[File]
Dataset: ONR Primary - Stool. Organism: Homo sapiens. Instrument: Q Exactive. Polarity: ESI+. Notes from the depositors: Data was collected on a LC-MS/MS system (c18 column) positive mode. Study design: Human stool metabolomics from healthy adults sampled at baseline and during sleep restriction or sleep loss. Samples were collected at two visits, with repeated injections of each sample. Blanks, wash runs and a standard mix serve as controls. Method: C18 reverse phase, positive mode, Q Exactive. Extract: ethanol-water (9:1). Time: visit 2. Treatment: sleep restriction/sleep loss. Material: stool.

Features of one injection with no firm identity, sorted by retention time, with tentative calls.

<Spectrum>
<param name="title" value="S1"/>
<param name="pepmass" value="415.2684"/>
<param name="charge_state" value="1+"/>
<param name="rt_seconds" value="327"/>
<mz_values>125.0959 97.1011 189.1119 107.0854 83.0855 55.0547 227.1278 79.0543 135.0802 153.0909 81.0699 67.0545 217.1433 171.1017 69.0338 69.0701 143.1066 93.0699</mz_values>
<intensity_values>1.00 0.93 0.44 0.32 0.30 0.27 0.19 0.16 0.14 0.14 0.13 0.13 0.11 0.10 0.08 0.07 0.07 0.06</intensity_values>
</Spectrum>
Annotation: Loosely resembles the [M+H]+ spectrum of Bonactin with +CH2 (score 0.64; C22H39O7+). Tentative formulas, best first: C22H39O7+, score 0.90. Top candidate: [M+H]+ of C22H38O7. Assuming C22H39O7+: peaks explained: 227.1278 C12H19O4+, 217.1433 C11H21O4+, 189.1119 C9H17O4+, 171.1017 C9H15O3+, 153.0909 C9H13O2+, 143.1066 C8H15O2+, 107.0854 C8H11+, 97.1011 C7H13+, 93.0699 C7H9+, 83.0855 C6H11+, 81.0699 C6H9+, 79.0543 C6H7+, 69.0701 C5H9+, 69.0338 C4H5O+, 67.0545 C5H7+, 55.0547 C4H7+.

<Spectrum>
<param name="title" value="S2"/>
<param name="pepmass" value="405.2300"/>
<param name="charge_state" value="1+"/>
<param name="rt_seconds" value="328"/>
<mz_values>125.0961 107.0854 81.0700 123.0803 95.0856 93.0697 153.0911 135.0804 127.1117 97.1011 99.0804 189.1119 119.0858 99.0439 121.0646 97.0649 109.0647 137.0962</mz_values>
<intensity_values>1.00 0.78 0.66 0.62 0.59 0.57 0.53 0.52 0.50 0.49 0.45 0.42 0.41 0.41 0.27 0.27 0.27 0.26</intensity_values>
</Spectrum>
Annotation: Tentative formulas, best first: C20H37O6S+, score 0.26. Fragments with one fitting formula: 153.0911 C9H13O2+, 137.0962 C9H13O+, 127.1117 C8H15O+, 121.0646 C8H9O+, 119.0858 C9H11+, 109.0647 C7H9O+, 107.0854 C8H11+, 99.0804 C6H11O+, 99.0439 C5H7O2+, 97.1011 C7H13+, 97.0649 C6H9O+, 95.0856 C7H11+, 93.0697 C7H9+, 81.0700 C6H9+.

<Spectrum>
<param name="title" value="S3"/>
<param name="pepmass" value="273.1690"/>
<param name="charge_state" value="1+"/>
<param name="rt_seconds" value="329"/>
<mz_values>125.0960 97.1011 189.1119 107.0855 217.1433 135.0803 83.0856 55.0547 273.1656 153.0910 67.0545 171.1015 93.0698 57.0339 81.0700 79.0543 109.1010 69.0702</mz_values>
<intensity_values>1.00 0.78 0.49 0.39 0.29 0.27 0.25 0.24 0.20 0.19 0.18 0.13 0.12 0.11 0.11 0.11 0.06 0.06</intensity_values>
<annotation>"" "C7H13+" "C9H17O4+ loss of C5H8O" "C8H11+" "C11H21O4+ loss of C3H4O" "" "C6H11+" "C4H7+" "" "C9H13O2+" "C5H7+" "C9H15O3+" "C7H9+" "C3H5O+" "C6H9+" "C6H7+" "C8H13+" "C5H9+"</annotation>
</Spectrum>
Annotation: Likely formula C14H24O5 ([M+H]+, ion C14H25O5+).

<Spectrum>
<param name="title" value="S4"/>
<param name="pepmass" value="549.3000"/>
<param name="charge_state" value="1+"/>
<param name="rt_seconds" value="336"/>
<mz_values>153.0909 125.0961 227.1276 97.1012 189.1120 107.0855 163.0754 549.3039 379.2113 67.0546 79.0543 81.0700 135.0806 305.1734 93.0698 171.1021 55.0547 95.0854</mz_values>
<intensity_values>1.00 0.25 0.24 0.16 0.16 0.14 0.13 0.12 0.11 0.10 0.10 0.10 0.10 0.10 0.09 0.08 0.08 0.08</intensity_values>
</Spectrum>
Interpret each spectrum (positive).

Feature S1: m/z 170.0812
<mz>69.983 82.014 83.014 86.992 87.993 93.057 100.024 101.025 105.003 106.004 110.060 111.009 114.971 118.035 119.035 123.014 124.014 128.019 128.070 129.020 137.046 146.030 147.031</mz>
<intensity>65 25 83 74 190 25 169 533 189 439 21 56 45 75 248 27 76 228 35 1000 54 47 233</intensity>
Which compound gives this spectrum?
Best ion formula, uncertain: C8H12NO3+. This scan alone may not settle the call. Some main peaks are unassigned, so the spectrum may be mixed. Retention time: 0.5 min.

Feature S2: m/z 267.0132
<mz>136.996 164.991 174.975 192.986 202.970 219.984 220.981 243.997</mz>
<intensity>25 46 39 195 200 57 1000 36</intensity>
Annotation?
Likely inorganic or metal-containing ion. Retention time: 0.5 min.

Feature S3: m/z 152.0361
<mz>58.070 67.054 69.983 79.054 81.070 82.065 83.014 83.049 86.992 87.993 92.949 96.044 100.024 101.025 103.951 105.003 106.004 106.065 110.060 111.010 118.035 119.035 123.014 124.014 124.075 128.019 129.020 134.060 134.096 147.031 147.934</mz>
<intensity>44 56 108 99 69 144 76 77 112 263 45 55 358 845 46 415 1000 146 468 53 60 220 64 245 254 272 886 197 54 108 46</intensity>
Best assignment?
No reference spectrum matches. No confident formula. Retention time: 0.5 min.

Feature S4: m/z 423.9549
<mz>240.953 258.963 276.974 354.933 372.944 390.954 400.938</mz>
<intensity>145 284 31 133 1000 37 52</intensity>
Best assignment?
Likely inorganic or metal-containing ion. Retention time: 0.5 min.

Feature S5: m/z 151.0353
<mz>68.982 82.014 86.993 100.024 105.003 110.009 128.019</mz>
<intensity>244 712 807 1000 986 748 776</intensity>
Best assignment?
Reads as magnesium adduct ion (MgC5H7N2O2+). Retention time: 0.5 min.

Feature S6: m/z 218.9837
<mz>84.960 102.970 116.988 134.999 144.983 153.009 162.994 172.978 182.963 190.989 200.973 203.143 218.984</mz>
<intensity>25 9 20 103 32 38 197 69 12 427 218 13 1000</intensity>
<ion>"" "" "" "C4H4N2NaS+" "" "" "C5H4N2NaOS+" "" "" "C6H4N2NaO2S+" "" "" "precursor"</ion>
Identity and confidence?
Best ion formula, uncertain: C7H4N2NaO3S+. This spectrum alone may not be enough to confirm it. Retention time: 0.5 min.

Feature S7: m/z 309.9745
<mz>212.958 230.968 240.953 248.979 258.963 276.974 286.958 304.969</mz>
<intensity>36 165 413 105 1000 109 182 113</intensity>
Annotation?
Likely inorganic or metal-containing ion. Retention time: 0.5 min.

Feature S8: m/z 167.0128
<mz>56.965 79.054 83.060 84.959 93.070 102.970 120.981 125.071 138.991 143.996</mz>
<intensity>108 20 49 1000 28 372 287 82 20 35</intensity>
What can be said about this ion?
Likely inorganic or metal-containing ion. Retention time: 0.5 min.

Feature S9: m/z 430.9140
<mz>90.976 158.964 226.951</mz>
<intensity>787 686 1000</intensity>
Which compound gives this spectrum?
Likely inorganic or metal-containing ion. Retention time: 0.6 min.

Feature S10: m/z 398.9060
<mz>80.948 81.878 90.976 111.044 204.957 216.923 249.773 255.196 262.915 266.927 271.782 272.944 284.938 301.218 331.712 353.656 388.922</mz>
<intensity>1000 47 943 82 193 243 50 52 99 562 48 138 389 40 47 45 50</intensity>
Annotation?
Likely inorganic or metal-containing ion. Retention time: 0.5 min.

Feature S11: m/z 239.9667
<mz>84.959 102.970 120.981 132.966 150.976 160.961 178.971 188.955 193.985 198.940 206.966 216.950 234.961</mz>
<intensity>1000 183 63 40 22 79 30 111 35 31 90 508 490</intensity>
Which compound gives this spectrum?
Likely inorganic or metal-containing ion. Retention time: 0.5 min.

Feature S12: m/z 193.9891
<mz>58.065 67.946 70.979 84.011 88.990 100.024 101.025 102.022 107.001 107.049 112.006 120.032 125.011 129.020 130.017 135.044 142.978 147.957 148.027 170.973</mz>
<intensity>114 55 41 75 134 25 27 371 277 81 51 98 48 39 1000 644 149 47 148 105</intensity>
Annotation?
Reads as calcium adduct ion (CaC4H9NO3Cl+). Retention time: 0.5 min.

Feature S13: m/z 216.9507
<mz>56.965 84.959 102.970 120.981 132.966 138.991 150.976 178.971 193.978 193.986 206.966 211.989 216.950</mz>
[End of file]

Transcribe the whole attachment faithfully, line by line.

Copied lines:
Dataset: ONR Primary - Stool. Organism: Homo sapiens. Instrument: Q Exactive. Polarity: ESI+. Notes from the depositors: Data was collected on a LC-MS/MS system (c18 column) positive mode. Study design: Human stool metabolomics from healthy adults sampled at baseline and during sleep restriction or sleep loss. Samples were collected at two visits, with repeated injections of each sample. Blanks, wash runs and a standard mix serve as controls. Method: C18 reverse phase, positive mode, Q Exactive. Extract: ethanol-water (9:1). Time: visit 2. Treatment: sleep restriction/sleep loss. Material: stool.

Features of one injection with no firm identity, sorted by retention time, with tentative calls.

<Spectrum>
<param name="title" value="S1"/>
<param name="pepmass" value="415.2684"/>
<param name="charge_state" value="1+"/>
<param name="rt_seconds" value="327"/>
<mz_values>125.0959 97.1011 189.1119 107.0854 83.0855 55.0547 227.1278 79.0543 135.0802 153.0909 81.0699 67.0545 217.1433 171.1017 69.0338 69.0701 143.1066 93.0699</mz_values>
<intensity_values>1.00 0.93 0.44 0.32 0.30 0.27 0.19 0.16 0.14 0.14 0.13 0.13 0.11 0.10 0.08 0.07 0.07 0.06</intensity_values>
</Spectrum>
Annotation: Loosely resembles the [M+H]+ spectrum of Bonactin with +CH2 (score 0.64; C22H39O7+). Tentative formulas, best first: C22H39O7+, score 0.90. Top candidate: [M+H]+ of C22H38O7. Assuming C22H39O7+: peaks explained: 227.1278 C12H19O4+, 217.1433 C11H21O4+, 189.1119 C9H17O4+, 171.1017 C9H15O3+, 153.0909 C9H13O2+, 143.1066 C8H15O2+, 107.0854 C8H11+, 97.1011 C7H13+, 93.0699 C7H9+, 83.0855 C6H11+, 81.0699 C6H9+, 79.0543 C6H7+, 69.0701 C5H9+, 69.0338 C4H5O+, 67.0545 C5H7+, 55.0547 C4H7+.

<Spectrum>
<param name="title" value="S2"/>
<param name="pepmass" value="405.2300"/>
<param name="charge_state" value="1+"/>
<param name="rt_seconds" value="328"/>
<mz_values>125.0961 107.0854 81.0700 123.0803 95.0856 93.0697 153.0911 135.0804 127.1117 97.1011 99.0804 189.1119 119.0858 99.0439 121.0646 97.0649 109.0647 137.0962</mz_values>
<intensity_values>1.00 0.78 0.66 0.62 0.59 0.57 0.53 0.52 0.50 0.49 0.45 0.42 0.41 0.41 0.27 0.27 0.27 0.26</intensity_values>
</Spectrum>
Annotation: Tentative formulas, best first: C20H37O6S+, score 0.26. Fragments with one fitting formula: 153.0911 C9H13O2+, 137.0962 C9H13O+, 127.1117 C8H15O+, 121.0646 C8H9O+, 119.0858 C9H11+, 109.0647 C7H9O+, 107.0854 C8H11+, 99.0804 C6H11O+, 99.0439 C5H7O2+, 97.1011 C7H13+, 97.0649 C6H9O+, 95.0856 C7H11+, 93.0697 C7H9+, 81.0700 C6H9+.

<Spectrum>
<param name="title" value="S3"/>
<param name="pepmass" value="273.1690"/>
<param name="charge_state" value="1+"/>
<param name="rt_seconds" value="329"/>
<mz_values>125.0960 97.1011 189.1119 107.0855 217.1433 135.0803 83.0856 55.0547 273.1656 153.0910 67.0545 171.1015 93.0698 57.0339 81.0700 79.0543 109.1010 69.0702</mz_values>
<intensity_values>1.00 0.78 0.49 0.39 0.29 0.27 0.25 0.24 0.20 0.19 0.18 0.13 0.12 0.11 0.11 0.11 0.06 0.06</intensity_values>
<annotation>"" "C7H13+" "C9H17O4+ loss of C5H8O" "C8H11+" "C11H21O4+ loss of C3H4O" "" "C6H11+" "C4H7+" "" "C9H13O2+" "C5H7+" "C9H15O3+" "C7H9+" "C3H5O+" "C6H9+" "C6H7+" "C8H13+" "C5H9+"</annotation>
</Spectrum>
Annotation: Likely formula C14H24O5 ([M+H]+, ion C14H25O5+).

<Spectrum>
<param name="title" value="S4"/>
<param name="pepmass" value="549.3000"/>
<param name="charge_state" value="1+"/>
<param name="rt_seconds" value="336"/>
<mz_values>153.0909 125.0961 227.1276 97.1012 189.1120 107.0855 163.0754 549.3039 379.2113 67.0546 79.0543 81.0700 135.0806 305.1734 93.0698 171.1021 55.0547 95.0854</mz_values>
<intensity_values>1.00 0.25 0.24 0.16 0.16 0.14 0.13 0.12 0.11 0.10 0.10 0.10 0.10 0.10 0.09 0.08 0.08 0.08</intensity_values>
</Spectrum>
Interpret each spectrum (positive).

Feature S1: m/z 170.0812
<mz>69.983 82.014 83.014 86.992 87.993 93.057 100.024 101.025 105.003 106.004 110.060 111.009 114.971 118.035 119.035 123.014 124.014 128.019 128.070 129.020 137.046 146.030 147.031</mz>
<intensity>65 25 83 74 190 25 169 533 189 439 21 56 45 75 248 27 76 228 35 1000 54 47 233</intensity>
Which compound gives this spectrum?
Best ion formula, uncertain: C8H12NO3+. This scan alone may not settle the call. Some main peaks are unassigned, so the spectrum may be mixed. Retention time: 0.5 min.

Feature S2: m/z 267.0132
<mz>136.996 164.991 174.975 192.986 202.970 219.984 220.981 243.997</mz>
<intensity>25 46 39 195 200 57 1000 36</intensity>
Annotation?
Likely inorganic or metal-containing ion. Retention time: 0.5 min.

Feature S3: m/z 152.0361
<mz>58.070 67.054 69.983 79.054 81.070 82.065 83.014 83.049 86.992 87.993 92.949 96.044 100.024 101.025 103.951 105.003 106.004 106.065 110.060 111.010 118.035 119.035 123.014 124.014 124.075 128.019 129.020 134.060 134.096 147.031 147.934</mz>
<intensity>44 56 108 99 69 144 76 77 112 263 45 55 358 845 46 415 1000 146 468 53 60 220 64 245 254 272 886 197 54 108 46</intensity>
Best assignment?
No reference spectrum matches. No confident formula. Retention time: 0.5 min.

Feature S4: m/z 423.9549
<mz>240.953 258.963 276.974 354.933 372.944 390.954 400.938</mz>
<intensity>145 284 31 133 1000 37 52</intensity>
Best assignment?
Likely inorganic or metal-containing ion. Retention time: 0.5 min.

Feature S5: m/z 151.0353
<mz>68.982 82.014 86.993 100.024 105.003 110.009 128.019</mz>
<intensity>244 712 807 1000 986 748 776</intensity>
Best assignment?
Reads as magnesium adduct ion (MgC5H7N2O2+). Retention time: 0.5 min.

Feature S6: m/z 218.9837
<mz>84.960 102.970 116.988 134.999 144.983 153.009 162.994 172.978 182.963 190.989 200.973 203.143 218.984</mz>
<intensity>25 9 20 103 32 38 197 69 12 427 218 13 1000</intensity>
<ion>"" "" "" "C4H4N2NaS+" "" "" "C5H4N2NaOS+" "" "" "C6H4N2NaO2S+" "" "" "precursor"</ion>
Identity and confidence?
Best ion formula, uncertain: C7H4N2NaO3S+. This spectrum alone may not be enough to confirm it. Retention time: 0.5 min.

Feature S7: m/z 309.9745
<mz>212.958 230.968 240.953 248.979 258.963 276.974 286.958 304.969</mz>
<intensity>36 165 413 105 1000 109 182 113</intensity>
Annotation?
Likely inorganic or metal-containing ion. Retention time: 0.5 min.

Feature S8: m/z 167.0128
<mz>56.965 79.054 83.060 84.959 93.070 102.970 120.981 125.071 138.991 143.996</mz>
<intensity>108 20 49 1000 28 372 287 82 20 35</intensity>
What can be said about this ion?
Likely inorganic or metal-containing ion. Retention time: 0.5 min.

Feature S9: m/z 430.9140
<mz>90.976 158.964 226.951</mz>
<intensity>787 686 1000</intensity>
Which compound gives this spectrum?
Likely inorganic or metal-containing ion. Retention time: 0.6 min.

Feature S10: m/z 398.9060
<mz>80.948 81.878 90.976 111.044 204.957 216.923 249.773 255.196 262.915 266.927 271.782 272.944 284.938 301.218 331.712 353.656 388.922</mz>
<intensity>1000 47 943 82 193 243 50 52 99 562 48 138 389 40 47 45 50</intensity>
Annotation?
Likely inorganic or metal-containing ion. Retention time: 0.5 min.

Feature S11: m/z 239.9667
<mz>84.959 102.970 120.981 132.966 150.976 160.961 178.971 188.955 193.985 198.940 206.966 216.950 234.961</mz>
<intensity>1000 183 63 40 22 79 30 111 35 31 90 508 490</intensity>
Which compound gives this spectrum?
Likely inorganic or metal-containing ion. Retention time: 0.5 min.

Feature S12: m/z 193.9891
<mz>58.065 67.946 70.979 84.011 88.990 100.024 101.025 102.022 107.001 107.049 112.006 120.032 125.011 129.020 130.017 135.044 142.978 147.957 148.027 170.973</mz>
<intensity>114 55 41 75 134 25 27 371 277 81 51 98 48 39 1000 644 149 47 148 105</intensity>
Annotation?
Reads as calcium adduct ion (CaC4H9NO3Cl+). Retention time: 0.5 min.

Feature S13: m/z 216.9507
<mz>56.965 84.959 102.970 120.981 132.966 138.991 150.976 178.971 193.978 193.986 206.966 211.989 216.950</mz>